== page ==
Transmission

Cough/Sneeze droplets visualized in dark background using Tyndall scattering
File:COVID19 in numbers- R0, the case fatality rate and why we need to flatten the curve.webm

See also: Severe acute respiratory syndrome coronavirus 2 § Infection
Respiratory droplets, produced during sneezing and coughing.

A video discussing the basic reproduction number and case fatality rate in the context of the pandemic.

Details about transmission of the disease are still being learned.[9][10] According to the World Health Organization and the United States Center for Disease Control, it is mainly spread during close contact and via respiratory droplets produced during coughing and sneezing.[10][8] Close contact is within 1 to 2 metres (3 to 6 feet).[8][10] Respiratory droplets may also be produced during breathing, specifically breathing out (exhaling), including talking, but the virus is not thought to be airborne or to spread over large distances.[8] It may also spread when one touches a contaminated surface and then their eyes, nose, or mouth.[8] While there are concerns it may spread via faeces, this risk is believed to be low.[8][10]

It is most contagious when people are symptomatic, and although spread may be possible before symptoms appear, this risk is very low.[10][8] The CDC states that the virus “seems to be spreading easily and sustainably in the community in some areas”.[10] The European Centre for Disease Prevention and Control (ECDC), as of 24 March, notes that there is not enough information about how easily and sustainably the disease spreads, but one person generally infects two to three others.[9] The virus can remain infectious for hours to days on surfaces such as door handles.[290] Specifically, the virus was found to be infectious for up to three days on plastic and stainless steel, for one day on cardboard, and for up to four hours on copper.[291] This, however, varies based on the humidity and temperature.[292] While the virus does not generally spread through the air,[8] it may survive for up to three hours in aerosol form.[291][293] An article in Wired magazine pointed out that public health authorities often use “airborne” in a specialized sense to mean highly airborne transmissible such as measles. And while COVID-19 may not meet this high level, it may still be airborne in a more limited sense.[294]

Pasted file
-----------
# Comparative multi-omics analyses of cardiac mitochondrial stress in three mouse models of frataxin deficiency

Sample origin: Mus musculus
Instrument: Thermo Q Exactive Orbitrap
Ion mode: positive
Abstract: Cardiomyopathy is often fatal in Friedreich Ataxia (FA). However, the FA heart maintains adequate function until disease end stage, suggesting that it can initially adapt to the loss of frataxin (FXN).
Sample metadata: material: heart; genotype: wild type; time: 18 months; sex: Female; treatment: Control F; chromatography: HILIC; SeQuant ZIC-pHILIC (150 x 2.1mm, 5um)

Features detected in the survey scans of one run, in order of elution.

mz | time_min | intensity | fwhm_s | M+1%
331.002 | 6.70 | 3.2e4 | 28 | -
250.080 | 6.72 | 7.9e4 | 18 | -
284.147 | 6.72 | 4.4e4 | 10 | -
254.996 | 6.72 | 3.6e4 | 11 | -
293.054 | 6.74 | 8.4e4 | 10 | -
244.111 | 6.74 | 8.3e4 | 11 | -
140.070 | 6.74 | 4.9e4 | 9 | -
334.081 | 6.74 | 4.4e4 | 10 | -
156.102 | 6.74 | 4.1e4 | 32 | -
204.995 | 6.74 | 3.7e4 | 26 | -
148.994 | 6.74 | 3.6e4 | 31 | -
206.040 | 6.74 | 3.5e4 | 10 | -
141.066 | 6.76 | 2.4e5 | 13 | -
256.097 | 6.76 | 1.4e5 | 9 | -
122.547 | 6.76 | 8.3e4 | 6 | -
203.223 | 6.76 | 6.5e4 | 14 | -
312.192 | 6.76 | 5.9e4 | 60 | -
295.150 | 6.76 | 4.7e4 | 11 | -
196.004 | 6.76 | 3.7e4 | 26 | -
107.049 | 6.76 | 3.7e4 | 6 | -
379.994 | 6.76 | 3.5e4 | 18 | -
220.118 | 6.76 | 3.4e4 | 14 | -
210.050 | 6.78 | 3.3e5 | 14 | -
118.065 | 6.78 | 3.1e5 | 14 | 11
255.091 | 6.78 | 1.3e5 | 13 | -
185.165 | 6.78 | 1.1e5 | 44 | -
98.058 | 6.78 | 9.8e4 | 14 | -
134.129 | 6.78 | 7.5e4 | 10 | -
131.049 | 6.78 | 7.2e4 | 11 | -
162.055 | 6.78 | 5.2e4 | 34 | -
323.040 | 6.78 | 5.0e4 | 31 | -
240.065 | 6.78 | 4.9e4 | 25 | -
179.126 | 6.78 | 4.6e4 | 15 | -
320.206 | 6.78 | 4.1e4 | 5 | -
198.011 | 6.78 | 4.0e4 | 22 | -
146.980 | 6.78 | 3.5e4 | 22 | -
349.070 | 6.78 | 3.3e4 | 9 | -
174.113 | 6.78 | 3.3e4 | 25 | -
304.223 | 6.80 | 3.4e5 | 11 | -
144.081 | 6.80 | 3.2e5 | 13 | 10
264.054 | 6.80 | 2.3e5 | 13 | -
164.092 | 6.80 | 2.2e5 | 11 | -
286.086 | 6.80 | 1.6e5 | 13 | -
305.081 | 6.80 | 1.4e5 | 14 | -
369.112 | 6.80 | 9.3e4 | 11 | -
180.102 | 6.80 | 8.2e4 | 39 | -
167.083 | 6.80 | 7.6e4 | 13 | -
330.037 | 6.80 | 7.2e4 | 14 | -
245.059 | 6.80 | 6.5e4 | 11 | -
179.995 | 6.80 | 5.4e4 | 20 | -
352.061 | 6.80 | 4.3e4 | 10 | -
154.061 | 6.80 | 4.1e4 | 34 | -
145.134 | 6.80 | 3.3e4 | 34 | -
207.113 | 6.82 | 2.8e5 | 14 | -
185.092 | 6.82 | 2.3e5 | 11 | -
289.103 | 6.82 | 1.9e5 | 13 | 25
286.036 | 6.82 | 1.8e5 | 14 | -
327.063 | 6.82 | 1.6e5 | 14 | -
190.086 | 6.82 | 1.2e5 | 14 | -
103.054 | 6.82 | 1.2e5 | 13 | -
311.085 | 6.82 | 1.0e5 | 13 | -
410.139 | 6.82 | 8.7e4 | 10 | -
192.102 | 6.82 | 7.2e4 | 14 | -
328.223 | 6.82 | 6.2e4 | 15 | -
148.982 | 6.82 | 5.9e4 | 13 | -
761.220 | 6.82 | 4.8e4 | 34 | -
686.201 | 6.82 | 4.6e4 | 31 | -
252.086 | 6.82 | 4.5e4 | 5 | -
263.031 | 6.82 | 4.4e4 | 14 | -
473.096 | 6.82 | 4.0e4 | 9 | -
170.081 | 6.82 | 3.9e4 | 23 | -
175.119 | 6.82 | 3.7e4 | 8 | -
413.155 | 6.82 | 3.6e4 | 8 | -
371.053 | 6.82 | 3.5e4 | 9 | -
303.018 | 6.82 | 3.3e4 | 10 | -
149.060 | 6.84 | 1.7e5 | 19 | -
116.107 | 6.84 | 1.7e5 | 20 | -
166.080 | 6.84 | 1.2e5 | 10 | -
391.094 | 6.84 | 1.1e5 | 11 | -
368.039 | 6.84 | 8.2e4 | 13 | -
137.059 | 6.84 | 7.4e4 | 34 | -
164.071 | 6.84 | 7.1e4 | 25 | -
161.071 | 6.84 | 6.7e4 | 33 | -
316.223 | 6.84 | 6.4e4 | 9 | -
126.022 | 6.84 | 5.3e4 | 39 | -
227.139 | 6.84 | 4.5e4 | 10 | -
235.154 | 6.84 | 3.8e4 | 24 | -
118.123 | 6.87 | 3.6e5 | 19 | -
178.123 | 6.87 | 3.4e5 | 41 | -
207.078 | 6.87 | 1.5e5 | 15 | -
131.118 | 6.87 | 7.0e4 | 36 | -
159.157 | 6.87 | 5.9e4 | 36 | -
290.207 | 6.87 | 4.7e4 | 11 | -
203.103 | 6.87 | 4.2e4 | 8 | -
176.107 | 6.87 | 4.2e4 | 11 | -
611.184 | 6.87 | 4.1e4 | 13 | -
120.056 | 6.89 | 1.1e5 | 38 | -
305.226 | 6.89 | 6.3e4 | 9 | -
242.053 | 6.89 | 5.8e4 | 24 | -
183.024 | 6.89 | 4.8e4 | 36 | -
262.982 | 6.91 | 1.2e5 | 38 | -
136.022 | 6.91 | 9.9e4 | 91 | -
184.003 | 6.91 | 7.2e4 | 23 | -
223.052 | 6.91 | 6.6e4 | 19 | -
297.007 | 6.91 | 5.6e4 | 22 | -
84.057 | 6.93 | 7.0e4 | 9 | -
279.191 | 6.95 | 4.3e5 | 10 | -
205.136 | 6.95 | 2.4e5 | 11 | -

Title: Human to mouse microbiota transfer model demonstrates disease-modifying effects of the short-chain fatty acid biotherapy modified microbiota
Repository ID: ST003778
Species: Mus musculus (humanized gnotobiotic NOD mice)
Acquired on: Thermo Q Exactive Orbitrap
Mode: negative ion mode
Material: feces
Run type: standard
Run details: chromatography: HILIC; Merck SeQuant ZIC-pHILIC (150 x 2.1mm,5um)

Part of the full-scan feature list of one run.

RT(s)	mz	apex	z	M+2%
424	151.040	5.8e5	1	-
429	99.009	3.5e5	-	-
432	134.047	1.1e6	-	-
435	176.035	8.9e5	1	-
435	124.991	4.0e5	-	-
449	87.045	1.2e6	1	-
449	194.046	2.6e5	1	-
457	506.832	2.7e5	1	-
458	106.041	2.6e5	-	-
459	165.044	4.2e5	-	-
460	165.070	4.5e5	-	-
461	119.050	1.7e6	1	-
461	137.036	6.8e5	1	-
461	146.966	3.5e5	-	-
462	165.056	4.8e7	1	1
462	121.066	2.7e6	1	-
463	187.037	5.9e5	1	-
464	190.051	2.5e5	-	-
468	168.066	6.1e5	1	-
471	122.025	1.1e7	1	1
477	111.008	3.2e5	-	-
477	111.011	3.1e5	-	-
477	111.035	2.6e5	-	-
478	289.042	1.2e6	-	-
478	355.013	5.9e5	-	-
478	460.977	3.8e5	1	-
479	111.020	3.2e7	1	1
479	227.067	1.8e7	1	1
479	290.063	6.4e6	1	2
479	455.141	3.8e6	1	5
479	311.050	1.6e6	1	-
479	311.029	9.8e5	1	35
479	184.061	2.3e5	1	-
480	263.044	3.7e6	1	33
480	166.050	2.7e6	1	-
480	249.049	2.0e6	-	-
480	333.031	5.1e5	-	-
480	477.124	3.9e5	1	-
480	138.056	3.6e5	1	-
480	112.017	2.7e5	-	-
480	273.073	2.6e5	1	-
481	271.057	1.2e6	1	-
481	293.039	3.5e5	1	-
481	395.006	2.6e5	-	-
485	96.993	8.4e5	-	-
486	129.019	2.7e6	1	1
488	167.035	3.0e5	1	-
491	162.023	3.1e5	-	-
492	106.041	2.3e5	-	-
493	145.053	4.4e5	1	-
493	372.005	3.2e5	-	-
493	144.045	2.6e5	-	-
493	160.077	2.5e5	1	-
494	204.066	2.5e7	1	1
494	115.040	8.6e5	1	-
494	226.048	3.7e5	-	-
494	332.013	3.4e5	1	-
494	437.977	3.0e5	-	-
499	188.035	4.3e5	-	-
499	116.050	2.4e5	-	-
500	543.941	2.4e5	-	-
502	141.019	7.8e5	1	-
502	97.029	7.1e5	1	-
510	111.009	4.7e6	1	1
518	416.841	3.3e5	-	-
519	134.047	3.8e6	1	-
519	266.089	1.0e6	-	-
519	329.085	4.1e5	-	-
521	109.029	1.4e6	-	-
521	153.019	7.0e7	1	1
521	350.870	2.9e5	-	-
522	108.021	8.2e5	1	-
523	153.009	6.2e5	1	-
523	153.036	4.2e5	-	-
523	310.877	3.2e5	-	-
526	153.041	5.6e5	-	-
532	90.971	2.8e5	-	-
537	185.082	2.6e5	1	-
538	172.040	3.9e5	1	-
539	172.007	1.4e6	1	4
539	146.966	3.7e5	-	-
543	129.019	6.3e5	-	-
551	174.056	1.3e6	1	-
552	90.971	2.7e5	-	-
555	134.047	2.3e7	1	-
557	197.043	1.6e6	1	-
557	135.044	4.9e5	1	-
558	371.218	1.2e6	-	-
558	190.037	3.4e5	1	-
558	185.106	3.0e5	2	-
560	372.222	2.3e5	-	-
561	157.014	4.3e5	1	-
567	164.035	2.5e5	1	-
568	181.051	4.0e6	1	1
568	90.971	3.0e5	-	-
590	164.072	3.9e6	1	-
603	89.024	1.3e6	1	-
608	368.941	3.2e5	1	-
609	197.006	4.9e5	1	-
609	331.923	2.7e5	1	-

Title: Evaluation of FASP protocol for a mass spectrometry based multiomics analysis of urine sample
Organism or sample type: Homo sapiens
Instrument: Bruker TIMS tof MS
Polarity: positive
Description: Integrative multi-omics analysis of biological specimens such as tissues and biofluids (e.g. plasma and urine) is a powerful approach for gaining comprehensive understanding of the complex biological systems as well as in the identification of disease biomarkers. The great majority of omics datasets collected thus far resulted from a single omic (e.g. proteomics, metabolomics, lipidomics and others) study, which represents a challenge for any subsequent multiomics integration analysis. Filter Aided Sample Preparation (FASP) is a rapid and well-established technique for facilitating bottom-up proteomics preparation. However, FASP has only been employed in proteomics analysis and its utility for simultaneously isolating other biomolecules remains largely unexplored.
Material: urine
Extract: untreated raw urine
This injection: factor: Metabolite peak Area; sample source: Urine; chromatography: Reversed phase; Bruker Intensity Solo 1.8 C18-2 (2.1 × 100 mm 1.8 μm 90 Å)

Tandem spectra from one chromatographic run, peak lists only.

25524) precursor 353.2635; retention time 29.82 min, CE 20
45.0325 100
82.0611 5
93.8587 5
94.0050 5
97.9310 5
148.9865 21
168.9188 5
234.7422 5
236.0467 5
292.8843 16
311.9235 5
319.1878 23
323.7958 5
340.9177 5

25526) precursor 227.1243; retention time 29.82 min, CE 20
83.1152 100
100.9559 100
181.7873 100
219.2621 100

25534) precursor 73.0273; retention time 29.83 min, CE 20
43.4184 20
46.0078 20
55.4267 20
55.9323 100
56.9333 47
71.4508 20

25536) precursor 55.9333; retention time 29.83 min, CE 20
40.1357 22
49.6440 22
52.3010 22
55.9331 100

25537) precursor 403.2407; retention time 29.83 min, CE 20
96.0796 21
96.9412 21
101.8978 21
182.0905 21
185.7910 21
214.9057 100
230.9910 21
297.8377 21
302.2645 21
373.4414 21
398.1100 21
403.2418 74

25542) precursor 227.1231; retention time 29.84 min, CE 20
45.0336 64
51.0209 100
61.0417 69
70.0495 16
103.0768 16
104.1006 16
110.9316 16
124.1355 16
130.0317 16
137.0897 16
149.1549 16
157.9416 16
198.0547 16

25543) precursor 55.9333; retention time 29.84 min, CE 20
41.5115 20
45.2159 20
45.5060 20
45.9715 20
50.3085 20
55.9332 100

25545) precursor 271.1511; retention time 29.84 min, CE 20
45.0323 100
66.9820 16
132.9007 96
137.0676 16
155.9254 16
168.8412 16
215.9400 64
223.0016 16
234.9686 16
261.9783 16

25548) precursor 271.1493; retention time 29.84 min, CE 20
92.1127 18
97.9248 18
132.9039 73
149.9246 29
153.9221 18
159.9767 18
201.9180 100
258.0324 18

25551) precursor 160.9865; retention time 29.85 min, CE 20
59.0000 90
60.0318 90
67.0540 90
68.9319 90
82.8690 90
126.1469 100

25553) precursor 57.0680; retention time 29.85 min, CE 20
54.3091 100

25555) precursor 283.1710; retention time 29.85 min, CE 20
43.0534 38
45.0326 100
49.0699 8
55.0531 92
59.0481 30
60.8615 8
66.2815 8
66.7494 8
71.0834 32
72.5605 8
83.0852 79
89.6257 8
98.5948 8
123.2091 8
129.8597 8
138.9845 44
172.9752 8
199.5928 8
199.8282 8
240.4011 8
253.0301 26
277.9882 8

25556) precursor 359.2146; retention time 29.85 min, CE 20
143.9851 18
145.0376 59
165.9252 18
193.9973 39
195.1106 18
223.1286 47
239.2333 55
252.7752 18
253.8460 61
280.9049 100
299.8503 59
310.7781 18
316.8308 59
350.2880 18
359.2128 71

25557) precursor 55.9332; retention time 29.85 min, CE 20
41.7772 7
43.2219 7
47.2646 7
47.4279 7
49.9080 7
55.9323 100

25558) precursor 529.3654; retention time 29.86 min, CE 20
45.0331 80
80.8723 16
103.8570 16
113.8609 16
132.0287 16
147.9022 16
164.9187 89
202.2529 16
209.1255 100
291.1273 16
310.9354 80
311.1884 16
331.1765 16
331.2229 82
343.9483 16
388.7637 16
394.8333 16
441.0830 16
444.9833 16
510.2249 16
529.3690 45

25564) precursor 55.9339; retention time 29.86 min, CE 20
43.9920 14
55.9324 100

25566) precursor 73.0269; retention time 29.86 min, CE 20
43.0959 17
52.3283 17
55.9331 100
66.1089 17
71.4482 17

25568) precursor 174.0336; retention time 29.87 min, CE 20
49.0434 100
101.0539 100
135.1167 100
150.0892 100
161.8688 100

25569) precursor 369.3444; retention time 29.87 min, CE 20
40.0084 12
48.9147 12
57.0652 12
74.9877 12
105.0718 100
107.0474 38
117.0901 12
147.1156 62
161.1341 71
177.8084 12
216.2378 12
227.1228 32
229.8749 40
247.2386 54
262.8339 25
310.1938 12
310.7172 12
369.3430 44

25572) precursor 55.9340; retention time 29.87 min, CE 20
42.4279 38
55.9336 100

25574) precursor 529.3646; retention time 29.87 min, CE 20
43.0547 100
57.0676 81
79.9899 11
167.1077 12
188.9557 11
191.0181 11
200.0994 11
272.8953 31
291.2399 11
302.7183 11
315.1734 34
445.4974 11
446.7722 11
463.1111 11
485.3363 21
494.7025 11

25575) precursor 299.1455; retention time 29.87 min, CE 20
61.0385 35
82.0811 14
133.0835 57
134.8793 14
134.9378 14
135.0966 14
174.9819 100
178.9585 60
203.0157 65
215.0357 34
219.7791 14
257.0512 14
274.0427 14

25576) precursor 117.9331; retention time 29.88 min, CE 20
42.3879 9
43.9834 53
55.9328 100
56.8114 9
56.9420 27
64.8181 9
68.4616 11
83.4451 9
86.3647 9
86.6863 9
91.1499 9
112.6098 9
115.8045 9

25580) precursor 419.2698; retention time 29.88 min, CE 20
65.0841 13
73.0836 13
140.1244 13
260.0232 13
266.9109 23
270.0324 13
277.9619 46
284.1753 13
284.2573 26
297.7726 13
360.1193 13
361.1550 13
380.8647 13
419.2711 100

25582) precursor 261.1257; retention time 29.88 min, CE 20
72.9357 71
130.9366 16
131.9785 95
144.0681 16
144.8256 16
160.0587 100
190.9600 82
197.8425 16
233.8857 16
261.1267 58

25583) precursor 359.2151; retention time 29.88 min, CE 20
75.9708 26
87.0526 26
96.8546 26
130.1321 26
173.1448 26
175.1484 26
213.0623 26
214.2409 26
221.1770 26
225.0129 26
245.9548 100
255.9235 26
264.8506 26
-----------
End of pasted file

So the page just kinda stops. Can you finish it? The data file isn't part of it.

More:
Surfaces may be decontaminated with a number of solutions (within one minute for a stainless steel surface), including 62–71% ethanol, 50–100% isopropanol, 0.1% sodium hypochlorite, 0.5% hydrogen peroxide, and 0.2–7.5% povidone-iodinebenzalkonium chloride and chlorhexidine gluconate are less effective.[295]

Virology

Main article: Severe acute respiratory syndrome coronavirus 2

Illustration of SARSr-CoV virion

Severe acute respiratory syndrome coronavirus 2 (SARS-CoV-2) is a novel severe acute respiratory syndrome coronavirus, first isolated from three people with pneumonia connected to the cluster of acute respiratory illness cases in Wuhan.[237] All features of the novel SARS-CoV-2 virus occur in related coronaviruses in nature.[296]

SARS-CoV-2 is closely related to the original SARS-CoV.[297] It is thought to have a zoonotic origin. Genetic analysis has revealed that the coronavirus genetically clusters with the genus Betacoronavirus, in subgenus Sarbecovirus (lineage B) together with two bat-derived strains. It is 96% identical at the whole genome level to other bat coronavirus samples (BatCov RaTG13).[280][298] In February 2020, Chinese researchers found that there is only one amino acid difference in certain parts of the genome sequences between the viruses from pangolins and those from humans, however, whole-genome comparison to date found at most 92% of genetic material shared between pangolin coronavirus and SARS-CoV-2, which is insufficient to prove pangolins to be the intermediate host.[299]